Accommodation-wise there’s a massive selection of fine hostels and hotels to chose from in both of Quebec’s big cities, everything from the homely ‘Hostelling International’ to the sleek ‘Jazz in Montreal’. For those wishing to splurge a little, the ‘Queen Elizabeth’ downtown is worth checking out, you might be lucky enough to get Suite 1738, scene of John Lennon and Yoko’s ‘bed-in for peace’ in 1969 and where ‘Give peace a chance’ was performed for the first time.
Should you wish to break from the urban, Mt. Tremblant resort is 1.5 hours away by car. Tremblant is Eastern Canada’s mirror image of the more famous Whistler resort, way out west; and its fine winter ski slopes become excellent hiking and biking trails come summer.
Personally, the immediate striking feature of Quebec – aside from the refreshing and inspiring high-levels of bilingualism among regular everyday people – was that despite being quintessentially Canadian in some ways, my eyes were opened by just how unlike the rest of Canada it is, in fact literally so, for as recently as 1995, 49.4% of the population voted ‘Yes’ (or rather ‘Oui’) in a referendum, to break-away from Canada altogether and to form their own completely independent country!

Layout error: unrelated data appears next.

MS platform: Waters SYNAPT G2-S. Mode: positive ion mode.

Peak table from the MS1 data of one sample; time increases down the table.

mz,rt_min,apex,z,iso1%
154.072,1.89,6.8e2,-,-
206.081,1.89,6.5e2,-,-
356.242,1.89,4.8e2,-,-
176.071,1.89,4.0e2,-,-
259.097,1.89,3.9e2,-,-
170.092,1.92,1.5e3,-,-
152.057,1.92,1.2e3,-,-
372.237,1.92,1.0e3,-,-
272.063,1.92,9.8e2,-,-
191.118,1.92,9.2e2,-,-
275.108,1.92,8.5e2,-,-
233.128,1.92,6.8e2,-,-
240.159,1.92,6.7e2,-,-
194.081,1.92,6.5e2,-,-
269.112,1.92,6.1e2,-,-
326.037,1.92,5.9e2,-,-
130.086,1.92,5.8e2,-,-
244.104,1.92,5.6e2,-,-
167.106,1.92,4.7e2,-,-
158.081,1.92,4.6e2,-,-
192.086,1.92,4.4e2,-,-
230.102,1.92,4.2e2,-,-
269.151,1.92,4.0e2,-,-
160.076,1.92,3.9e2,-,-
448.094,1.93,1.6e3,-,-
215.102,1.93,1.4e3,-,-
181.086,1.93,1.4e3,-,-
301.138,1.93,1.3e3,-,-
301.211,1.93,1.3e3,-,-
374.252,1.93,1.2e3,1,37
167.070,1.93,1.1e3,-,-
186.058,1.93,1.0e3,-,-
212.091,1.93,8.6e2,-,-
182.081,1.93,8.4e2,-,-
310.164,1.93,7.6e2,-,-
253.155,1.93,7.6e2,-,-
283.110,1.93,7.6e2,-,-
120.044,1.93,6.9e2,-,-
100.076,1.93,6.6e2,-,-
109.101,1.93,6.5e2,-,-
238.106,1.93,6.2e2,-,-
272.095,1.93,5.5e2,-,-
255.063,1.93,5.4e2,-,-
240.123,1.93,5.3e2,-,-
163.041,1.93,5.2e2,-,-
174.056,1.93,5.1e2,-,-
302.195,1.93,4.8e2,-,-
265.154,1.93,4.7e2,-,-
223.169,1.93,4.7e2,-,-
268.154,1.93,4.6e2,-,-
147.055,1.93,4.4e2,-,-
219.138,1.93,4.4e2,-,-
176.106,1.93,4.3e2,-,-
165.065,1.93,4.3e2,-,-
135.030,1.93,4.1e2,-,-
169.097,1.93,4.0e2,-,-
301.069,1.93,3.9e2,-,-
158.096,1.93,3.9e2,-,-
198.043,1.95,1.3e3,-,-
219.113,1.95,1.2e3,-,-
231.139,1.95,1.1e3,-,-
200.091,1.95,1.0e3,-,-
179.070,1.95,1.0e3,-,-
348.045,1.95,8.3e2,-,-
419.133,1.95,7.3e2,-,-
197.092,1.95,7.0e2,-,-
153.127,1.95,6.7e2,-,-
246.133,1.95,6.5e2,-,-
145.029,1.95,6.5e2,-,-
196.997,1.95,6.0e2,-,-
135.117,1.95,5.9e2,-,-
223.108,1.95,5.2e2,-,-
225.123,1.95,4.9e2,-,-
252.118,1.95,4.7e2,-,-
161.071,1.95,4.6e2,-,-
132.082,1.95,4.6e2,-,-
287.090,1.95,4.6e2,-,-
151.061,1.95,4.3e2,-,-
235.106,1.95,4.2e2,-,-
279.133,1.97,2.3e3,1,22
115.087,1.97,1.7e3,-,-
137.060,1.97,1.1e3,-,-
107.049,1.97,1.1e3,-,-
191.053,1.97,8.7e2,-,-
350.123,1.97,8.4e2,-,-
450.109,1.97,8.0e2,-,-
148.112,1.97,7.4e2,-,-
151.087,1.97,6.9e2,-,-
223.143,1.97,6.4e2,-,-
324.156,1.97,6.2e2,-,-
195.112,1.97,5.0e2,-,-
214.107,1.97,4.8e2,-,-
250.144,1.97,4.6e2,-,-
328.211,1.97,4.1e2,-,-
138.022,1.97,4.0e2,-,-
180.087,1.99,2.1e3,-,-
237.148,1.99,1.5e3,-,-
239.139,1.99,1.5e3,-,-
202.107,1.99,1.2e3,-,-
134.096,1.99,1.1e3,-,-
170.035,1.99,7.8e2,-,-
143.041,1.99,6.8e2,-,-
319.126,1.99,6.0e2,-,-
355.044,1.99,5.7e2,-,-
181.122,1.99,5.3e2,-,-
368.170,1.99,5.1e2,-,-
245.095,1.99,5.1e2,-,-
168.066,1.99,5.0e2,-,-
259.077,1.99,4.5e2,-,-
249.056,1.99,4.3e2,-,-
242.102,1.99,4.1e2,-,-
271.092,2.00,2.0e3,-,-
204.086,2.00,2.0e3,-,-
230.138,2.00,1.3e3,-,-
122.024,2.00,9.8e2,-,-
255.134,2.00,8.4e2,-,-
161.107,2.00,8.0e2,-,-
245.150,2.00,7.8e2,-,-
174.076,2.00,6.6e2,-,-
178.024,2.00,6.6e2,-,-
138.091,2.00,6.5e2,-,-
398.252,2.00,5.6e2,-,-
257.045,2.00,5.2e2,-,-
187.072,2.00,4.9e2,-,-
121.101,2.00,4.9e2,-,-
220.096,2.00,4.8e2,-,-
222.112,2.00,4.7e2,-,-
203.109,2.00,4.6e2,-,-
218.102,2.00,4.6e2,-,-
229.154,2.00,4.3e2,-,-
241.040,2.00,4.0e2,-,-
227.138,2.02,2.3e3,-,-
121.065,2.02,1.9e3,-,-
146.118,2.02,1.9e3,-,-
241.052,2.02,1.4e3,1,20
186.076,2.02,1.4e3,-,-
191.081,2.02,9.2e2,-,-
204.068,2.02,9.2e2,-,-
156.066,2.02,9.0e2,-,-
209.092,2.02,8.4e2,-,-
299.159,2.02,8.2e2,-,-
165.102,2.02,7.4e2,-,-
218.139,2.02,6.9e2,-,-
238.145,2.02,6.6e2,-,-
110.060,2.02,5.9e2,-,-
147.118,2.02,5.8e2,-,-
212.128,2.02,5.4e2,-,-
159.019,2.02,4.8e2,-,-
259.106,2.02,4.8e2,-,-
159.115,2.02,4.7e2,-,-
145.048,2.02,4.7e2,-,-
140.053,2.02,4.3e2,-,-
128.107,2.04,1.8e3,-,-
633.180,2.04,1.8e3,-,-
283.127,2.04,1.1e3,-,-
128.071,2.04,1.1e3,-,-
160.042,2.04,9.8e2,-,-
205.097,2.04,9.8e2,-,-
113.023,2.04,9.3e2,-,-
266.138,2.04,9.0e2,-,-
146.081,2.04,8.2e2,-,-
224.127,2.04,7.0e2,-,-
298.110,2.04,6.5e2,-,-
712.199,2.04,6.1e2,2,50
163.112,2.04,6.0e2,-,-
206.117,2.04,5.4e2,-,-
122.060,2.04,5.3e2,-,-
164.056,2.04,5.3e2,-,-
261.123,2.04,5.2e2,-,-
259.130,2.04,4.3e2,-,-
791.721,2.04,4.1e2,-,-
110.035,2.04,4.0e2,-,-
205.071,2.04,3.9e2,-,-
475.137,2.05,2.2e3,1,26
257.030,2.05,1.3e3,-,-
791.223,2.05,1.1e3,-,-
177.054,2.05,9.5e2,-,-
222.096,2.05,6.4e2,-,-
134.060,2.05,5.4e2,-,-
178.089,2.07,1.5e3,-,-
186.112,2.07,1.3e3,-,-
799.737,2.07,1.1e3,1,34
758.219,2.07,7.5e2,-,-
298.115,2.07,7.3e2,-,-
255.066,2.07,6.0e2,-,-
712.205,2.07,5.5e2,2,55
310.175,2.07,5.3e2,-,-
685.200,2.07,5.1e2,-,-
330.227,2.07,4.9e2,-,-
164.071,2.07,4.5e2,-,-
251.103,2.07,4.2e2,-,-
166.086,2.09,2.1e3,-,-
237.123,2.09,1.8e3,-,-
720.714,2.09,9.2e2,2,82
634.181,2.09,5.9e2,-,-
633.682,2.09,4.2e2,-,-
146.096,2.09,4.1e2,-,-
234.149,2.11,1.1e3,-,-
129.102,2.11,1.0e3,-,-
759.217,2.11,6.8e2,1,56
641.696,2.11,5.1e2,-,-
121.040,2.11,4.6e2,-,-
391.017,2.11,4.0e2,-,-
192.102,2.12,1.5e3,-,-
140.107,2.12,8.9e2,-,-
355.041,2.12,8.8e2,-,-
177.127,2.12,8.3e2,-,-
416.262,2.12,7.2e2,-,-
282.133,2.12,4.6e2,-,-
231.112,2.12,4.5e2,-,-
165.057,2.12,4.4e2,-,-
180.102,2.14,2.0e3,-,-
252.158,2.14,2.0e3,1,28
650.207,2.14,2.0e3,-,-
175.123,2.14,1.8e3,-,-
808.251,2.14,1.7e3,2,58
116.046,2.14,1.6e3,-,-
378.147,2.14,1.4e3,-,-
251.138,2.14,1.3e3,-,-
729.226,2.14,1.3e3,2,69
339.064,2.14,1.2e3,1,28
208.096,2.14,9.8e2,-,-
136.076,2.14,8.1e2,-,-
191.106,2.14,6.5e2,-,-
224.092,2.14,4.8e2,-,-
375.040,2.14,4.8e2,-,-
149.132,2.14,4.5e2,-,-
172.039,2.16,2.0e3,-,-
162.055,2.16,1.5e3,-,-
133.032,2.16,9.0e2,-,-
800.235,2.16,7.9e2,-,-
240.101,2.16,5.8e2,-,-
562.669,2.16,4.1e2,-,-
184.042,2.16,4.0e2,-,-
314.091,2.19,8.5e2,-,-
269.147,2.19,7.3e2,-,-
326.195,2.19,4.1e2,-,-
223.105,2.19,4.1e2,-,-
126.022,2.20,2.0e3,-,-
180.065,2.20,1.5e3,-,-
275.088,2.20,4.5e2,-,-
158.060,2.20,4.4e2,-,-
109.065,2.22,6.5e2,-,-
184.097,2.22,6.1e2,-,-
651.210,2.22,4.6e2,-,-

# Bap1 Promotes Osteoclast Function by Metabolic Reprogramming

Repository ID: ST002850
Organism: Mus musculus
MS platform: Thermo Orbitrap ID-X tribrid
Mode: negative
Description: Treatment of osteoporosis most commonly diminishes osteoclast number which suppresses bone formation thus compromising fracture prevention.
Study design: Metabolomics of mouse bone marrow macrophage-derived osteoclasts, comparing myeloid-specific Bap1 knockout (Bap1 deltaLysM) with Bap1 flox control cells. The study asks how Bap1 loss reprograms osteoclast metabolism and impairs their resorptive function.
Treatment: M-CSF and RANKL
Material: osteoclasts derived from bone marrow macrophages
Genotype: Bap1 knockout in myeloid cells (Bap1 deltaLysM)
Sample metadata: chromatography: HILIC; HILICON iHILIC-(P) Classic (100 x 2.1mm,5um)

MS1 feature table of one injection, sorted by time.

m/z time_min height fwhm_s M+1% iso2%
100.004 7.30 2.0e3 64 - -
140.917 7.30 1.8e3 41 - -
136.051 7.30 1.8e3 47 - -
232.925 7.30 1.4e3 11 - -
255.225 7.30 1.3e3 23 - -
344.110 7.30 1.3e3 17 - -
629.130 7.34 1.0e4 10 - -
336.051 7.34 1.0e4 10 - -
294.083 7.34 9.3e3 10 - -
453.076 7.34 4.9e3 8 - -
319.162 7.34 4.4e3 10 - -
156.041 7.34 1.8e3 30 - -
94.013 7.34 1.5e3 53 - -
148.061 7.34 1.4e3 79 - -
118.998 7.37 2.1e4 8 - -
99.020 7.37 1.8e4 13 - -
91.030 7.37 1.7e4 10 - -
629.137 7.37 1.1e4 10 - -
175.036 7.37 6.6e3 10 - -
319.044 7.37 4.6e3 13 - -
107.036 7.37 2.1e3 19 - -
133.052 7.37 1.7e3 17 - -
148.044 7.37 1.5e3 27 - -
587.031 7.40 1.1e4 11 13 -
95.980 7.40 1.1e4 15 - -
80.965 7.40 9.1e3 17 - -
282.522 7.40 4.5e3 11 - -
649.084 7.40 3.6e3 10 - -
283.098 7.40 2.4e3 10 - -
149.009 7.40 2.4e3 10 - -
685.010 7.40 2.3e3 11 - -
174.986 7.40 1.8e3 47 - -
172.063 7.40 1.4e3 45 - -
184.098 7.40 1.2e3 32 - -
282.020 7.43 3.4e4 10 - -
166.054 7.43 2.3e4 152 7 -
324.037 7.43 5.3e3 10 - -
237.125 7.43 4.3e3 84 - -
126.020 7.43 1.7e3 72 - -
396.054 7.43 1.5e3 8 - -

This writer – a former political science student – recently enjoyed quite the buzz as I roamed on foot through the lively and hip St. Denis area of downtown Montreal; passing architecturally unique urban town-houses, most of which have their sun-drenched balconies identically adorned with the blue and white Fleur de Lys ‘National’ Flag of Quebec and the wistful banner proclaiming ‘Quebec, un nouveau payee pour le monde’ – Quebec, a new country for the world!
Nationalist politics is never far from the surface; however if truth be told, most street conversations I encountered were focused more on the most prevalent burning issue – Ice Hockey – and the performance, or lack thereof, of their adored Montreal Canadiens!
Another excellent day tour, though fully deserving of an overnight stay, is the historic and smaller capital – Quebec City. Drive North for 2 hours along the awesome St. Lawrence river and you’ll find that this little gem has it all, it’s summer festivals are bettered only by its world famous Winter Carnival which really is evocative of a fairytale.